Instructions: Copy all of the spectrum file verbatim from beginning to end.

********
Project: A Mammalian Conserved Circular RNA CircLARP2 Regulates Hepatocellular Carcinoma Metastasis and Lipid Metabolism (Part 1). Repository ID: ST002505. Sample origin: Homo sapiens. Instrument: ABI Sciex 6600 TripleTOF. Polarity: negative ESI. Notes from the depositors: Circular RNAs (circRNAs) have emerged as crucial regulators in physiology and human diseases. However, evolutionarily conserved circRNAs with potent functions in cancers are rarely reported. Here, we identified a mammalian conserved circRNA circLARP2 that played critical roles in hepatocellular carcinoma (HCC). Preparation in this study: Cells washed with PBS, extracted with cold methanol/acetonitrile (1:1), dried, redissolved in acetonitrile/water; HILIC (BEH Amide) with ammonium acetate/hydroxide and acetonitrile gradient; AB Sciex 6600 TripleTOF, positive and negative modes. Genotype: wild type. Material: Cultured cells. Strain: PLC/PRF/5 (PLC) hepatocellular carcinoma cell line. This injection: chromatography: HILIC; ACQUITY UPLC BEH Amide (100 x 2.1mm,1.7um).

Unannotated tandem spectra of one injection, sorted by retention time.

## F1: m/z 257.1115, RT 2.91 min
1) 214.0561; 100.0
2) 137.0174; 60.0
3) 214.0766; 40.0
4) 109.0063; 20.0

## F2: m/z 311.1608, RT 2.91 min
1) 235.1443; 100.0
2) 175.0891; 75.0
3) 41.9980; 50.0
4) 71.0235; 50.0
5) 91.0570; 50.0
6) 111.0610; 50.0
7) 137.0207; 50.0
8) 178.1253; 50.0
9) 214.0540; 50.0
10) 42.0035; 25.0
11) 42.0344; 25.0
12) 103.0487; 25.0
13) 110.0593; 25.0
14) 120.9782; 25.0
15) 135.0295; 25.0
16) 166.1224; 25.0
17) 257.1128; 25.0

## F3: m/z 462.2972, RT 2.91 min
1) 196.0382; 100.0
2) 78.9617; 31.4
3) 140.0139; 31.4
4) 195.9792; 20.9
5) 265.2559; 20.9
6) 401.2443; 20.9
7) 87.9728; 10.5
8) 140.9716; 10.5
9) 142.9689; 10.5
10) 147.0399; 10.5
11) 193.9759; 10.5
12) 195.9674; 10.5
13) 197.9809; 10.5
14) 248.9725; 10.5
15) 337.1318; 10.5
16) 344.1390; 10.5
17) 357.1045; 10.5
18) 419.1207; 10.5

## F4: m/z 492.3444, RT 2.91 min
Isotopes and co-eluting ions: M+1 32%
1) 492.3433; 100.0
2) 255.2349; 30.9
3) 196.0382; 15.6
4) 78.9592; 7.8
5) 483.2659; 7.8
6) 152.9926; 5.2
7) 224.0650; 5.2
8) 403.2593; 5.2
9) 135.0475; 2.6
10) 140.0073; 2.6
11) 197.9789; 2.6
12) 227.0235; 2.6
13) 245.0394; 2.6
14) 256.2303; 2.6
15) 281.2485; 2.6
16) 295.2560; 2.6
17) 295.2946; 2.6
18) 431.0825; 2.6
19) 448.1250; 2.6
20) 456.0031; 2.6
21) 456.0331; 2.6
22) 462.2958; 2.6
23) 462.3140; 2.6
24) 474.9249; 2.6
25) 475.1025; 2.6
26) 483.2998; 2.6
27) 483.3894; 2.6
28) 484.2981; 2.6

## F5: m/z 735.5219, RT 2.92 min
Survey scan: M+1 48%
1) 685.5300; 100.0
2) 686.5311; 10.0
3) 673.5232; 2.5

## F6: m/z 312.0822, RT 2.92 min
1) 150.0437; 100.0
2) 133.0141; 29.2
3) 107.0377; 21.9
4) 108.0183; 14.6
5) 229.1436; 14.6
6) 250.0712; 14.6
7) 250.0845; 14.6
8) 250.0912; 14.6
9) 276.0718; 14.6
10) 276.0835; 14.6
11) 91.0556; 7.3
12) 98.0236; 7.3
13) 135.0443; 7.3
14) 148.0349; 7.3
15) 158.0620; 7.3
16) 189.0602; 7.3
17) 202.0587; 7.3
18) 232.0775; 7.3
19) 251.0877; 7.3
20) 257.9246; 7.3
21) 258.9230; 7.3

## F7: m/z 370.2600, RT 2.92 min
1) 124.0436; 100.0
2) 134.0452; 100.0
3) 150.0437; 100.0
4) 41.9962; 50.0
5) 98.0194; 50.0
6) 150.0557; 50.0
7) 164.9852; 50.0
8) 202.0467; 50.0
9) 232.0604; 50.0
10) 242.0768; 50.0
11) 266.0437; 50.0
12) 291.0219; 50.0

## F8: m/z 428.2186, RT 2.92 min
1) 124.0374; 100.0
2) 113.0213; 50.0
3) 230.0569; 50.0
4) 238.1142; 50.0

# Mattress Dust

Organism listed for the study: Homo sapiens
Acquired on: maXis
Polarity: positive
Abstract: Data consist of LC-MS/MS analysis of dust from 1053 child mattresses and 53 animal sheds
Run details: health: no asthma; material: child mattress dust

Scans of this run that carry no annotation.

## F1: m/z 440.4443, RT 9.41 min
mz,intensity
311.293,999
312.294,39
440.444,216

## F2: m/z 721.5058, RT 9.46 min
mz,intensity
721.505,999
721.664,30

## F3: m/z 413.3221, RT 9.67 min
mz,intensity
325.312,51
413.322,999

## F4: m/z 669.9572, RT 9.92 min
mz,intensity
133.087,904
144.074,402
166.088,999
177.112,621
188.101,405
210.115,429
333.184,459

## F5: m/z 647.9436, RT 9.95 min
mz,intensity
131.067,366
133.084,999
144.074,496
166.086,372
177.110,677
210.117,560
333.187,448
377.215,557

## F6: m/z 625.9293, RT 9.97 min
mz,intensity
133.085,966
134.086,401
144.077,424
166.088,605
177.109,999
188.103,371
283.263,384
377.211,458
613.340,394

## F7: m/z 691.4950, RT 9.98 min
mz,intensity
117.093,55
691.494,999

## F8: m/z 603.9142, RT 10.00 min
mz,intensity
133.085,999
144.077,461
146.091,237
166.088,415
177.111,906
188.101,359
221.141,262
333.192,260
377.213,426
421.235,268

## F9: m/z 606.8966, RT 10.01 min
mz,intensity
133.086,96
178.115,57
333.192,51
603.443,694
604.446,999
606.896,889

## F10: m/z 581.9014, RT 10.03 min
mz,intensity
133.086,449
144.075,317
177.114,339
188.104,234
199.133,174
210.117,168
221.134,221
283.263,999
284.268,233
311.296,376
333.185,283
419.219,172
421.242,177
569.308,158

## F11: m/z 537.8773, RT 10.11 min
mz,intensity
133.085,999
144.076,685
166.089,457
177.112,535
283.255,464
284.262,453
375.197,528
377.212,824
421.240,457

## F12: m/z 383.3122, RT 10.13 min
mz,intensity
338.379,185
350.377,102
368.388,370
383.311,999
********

Project: A Mammalian Conserved Circular RNA CircLARP2 Regulates Hepatocellular Carcinoma Metastasis and Lipid Metabolism (Part 1). Repository ID: ST002505. Sample origin: Homo sapiens. Instrument: ABI Sciex 6600 TripleTOF. Polarity: negative ESI. Notes from the depositors: Circular RNAs (circRNAs) have emerged as crucial regulators in physiology and human diseases. However, evolutionarily conserved circRNAs with potent functions in cancers are rarely reported. Here, we identified a mammalian conserved circRNA circLARP2 that played critical roles in hepatocellular carcinoma (HCC). Preparation in this study: Cells washed with PBS, extracted with cold methanol/acetonitrile (1:1), dried, redissolved in acetonitrile/water; HILIC (BEH Amide) with ammonium acetate/hydroxide and acetonitrile gradient; AB Sciex 6600 TripleTOF, positive and negative modes. Genotype: wild type. Material: Cultured cells. Strain: PLC/PRF/5 (PLC) hepatocellular carcinoma cell line. This injection: chromatography: HILIC; ACQUITY UPLC BEH Amide (100 x 2.1mm,1.7um).

Unannotated tandem spectra of one injection, sorted by retention time.

## F1: m/z 257.1115, RT 2.91 min
1) 214.0561; 100.0
2) 137.0174; 60.0
3) 214.0766; 40.0
4) 109.0063; 20.0

## F2: m/z 311.1608, RT 2.91 min
1) 235.1443; 100.0
2) 175.0891; 75.0
3) 41.9980; 50.0
4) 71.0235; 50.0
5) 91.0570; 50.0
6) 111.0610; 50.0
7) 137.0207; 50.0
8) 178.1253; 50.0
9) 214.0540; 50.0
10) 42.0035; 25.0
11) 42.0344; 25.0
12) 103.0487; 25.0
13) 110.0593; 25.0
14) 120.9782; 25.0
15) 135.0295; 25.0
16) 166.1224; 25.0
17) 257.1128; 25.0

## F3: m/z 462.2972, RT 2.91 min
1) 196.0382; 100.0
2) 78.9617; 31.4
3) 140.0139; 31.4
4) 195.9792; 20.9
5) 265.2559; 20.9
6) 401.2443; 20.9
7) 87.9728; 10.5
8) 140.9716; 10.5
9) 142.9689; 10.5
10) 147.0399; 10.5
11) 193.9759; 10.5
12) 195.9674; 10.5
13) 197.9809; 10.5
14) 248.9725; 10.5
15) 337.1318; 10.5
16) 344.1390; 10.5
17) 357.1045; 10.5
18) 419.1207; 10.5

## F4: m/z 492.3444, RT 2.91 min
Isotopes and co-eluting ions: M+1 32%
1) 492.3433; 100.0
2) 255.2349; 30.9
3) 196.0382; 15.6
4) 78.9592; 7.8
5) 483.2659; 7.8
6) 152.9926; 5.2
7) 224.0650; 5.2
8) 403.2593; 5.2
9) 135.0475; 2.6
10) 140.0073; 2.6
11) 197.9789; 2.6
12) 227.0235; 2.6
13) 245.0394; 2.6
14) 256.2303; 2.6
15) 281.2485; 2.6
16) 295.2560; 2.6
17) 295.2946; 2.6
18) 431.0825; 2.6
19) 448.1250; 2.6
20) 456.0031; 2.6
21) 456.0331; 2.6
22) 462.2958; 2.6
23) 462.3140; 2.6
24) 474.9249; 2.6
25) 475.1025; 2.6
26) 483.2998; 2.6
27) 483.3894; 2.6
28) 484.2981; 2.6

## F5: m/z 735.5219, RT 2.92 min
Survey scan: M+1 48%
1) 685.5300; 100.0
2) 686.5311; 10.0
3) 673.5232; 2.5

## F6: m/z 312.0822, RT 2.92 min
1) 150.0437; 100.0
2) 133.0141; 29.2
3) 107.0377; 21.9
4) 108.0183; 14.6
5) 229.1436; 14.6
6) 250.0712; 14.6
7) 250.0845; 14.6
8) 250.0912; 14.6
9) 276.0718; 14.6
10) 276.0835; 14.6
11) 91.0556; 7.3
12) 98.0236; 7.3
13) 135.0443; 7.3
14) 148.0349; 7.3
15) 158.0620; 7.3
16) 189.0602; 7.3
17) 202.0587; 7.3
18) 232.0775; 7.3
19) 251.0877; 7.3
20) 257.9246; 7.3
21) 258.9230; 7.3

## F7: m/z 370.2600, RT 2.92 min
1) 124.0436; 100.0
2) 134.0452; 100.0
3) 150.0437; 100.0
4) 41.9962; 50.0
5) 98.0194; 50.0
6) 150.0557; 50.0
7) 164.9852; 50.0
8) 202.0467; 50.0
9) 232.0604; 50.0
10) 242.0768; 50.0
11) 266.0437; 50.0
12) 291.0219; 50.0

## F8: m/z 428.2186, RT 2.92 min
1) 124.0374; 100.0
2) 113.0213; 50.0
3) 230.0569; 50.0
4) 238.1142; 50.0

# Mattress Dust

Organism listed for the study: Homo sapiens
Acquired on: maXis
Polarity: positive
Abstract: Data consist of LC-MS/MS analysis of dust from 1053 child mattresses and 53 animal sheds
Run details: health: no asthma; material: child mattress dust

Scans of this run that carry no annotation.

## F1: m/z 440.4443, RT 9.41 min
mz,intensity
311.293,999
312.294,39
440.444,216

## F2: m/z 721.5058, RT 9.46 min
mz,intensity
721.505,999
721.664,30

## F3: m/z 413.3221, RT 9.67 min
mz,intensity
325.312,51
413.322,999

## F4: m/z 669.9572, RT 9.92 min
mz,intensity
133.087,904
144.074,402
166.088,999
177.112,621
188.101,405
210.115,429
333.184,459

## F5: m/z 647.9436, RT 9.95 min
mz,intensity
131.067,366
133.084,999
144.074,496
166.086,372
177.110,677
210.117,560
333.187,448
377.215,557

## F6: m/z 625.9293, RT 9.97 min
mz,intensity
133.085,966
134.086,401
144.077,424
166.088,605
177.109,999
188.103,371
283.263,384
377.211,458
613.340,394

## F7: m/z 691.4950, RT 9.98 min
mz,intensity
117.093,55
691.494,999

## F8: m/z 603.9142, RT 10.00 min
mz,intensity
133.085,999
144.077,461
146.091,237
166.088,415
177.111,906
188.101,359
221.141,262
333.192,260
377.213,426
421.235,268

## F9: m/z 606.8966, RT 10.01 min
mz,intensity
133.086,96
178.115,57
333.192,51
603.443,694
604.446,999
606.896,889

## F10: m/z 581.9014, RT 10.03 min
mz,intensity
133.086,449
144.075,317
177.114,339
188.104,234
199.133,174
210.117,168
221.134,221
283.263,999
284.268,233
311.296,376
333.185,283
419.219,172
421.242,177
569.308,158

## F11: m/z 537.8773, RT 10.11 min
mz,intensity
133.085,999
144.076,685
166.089,457
177.112,535
283.255,464
284.262,453
375.197,528
377.212,824
421.240,457

## F12: m/z 383.3122, RT 10.13 min
mz,intensity
338.379,185
350.377,102
368.388,370
383.311,999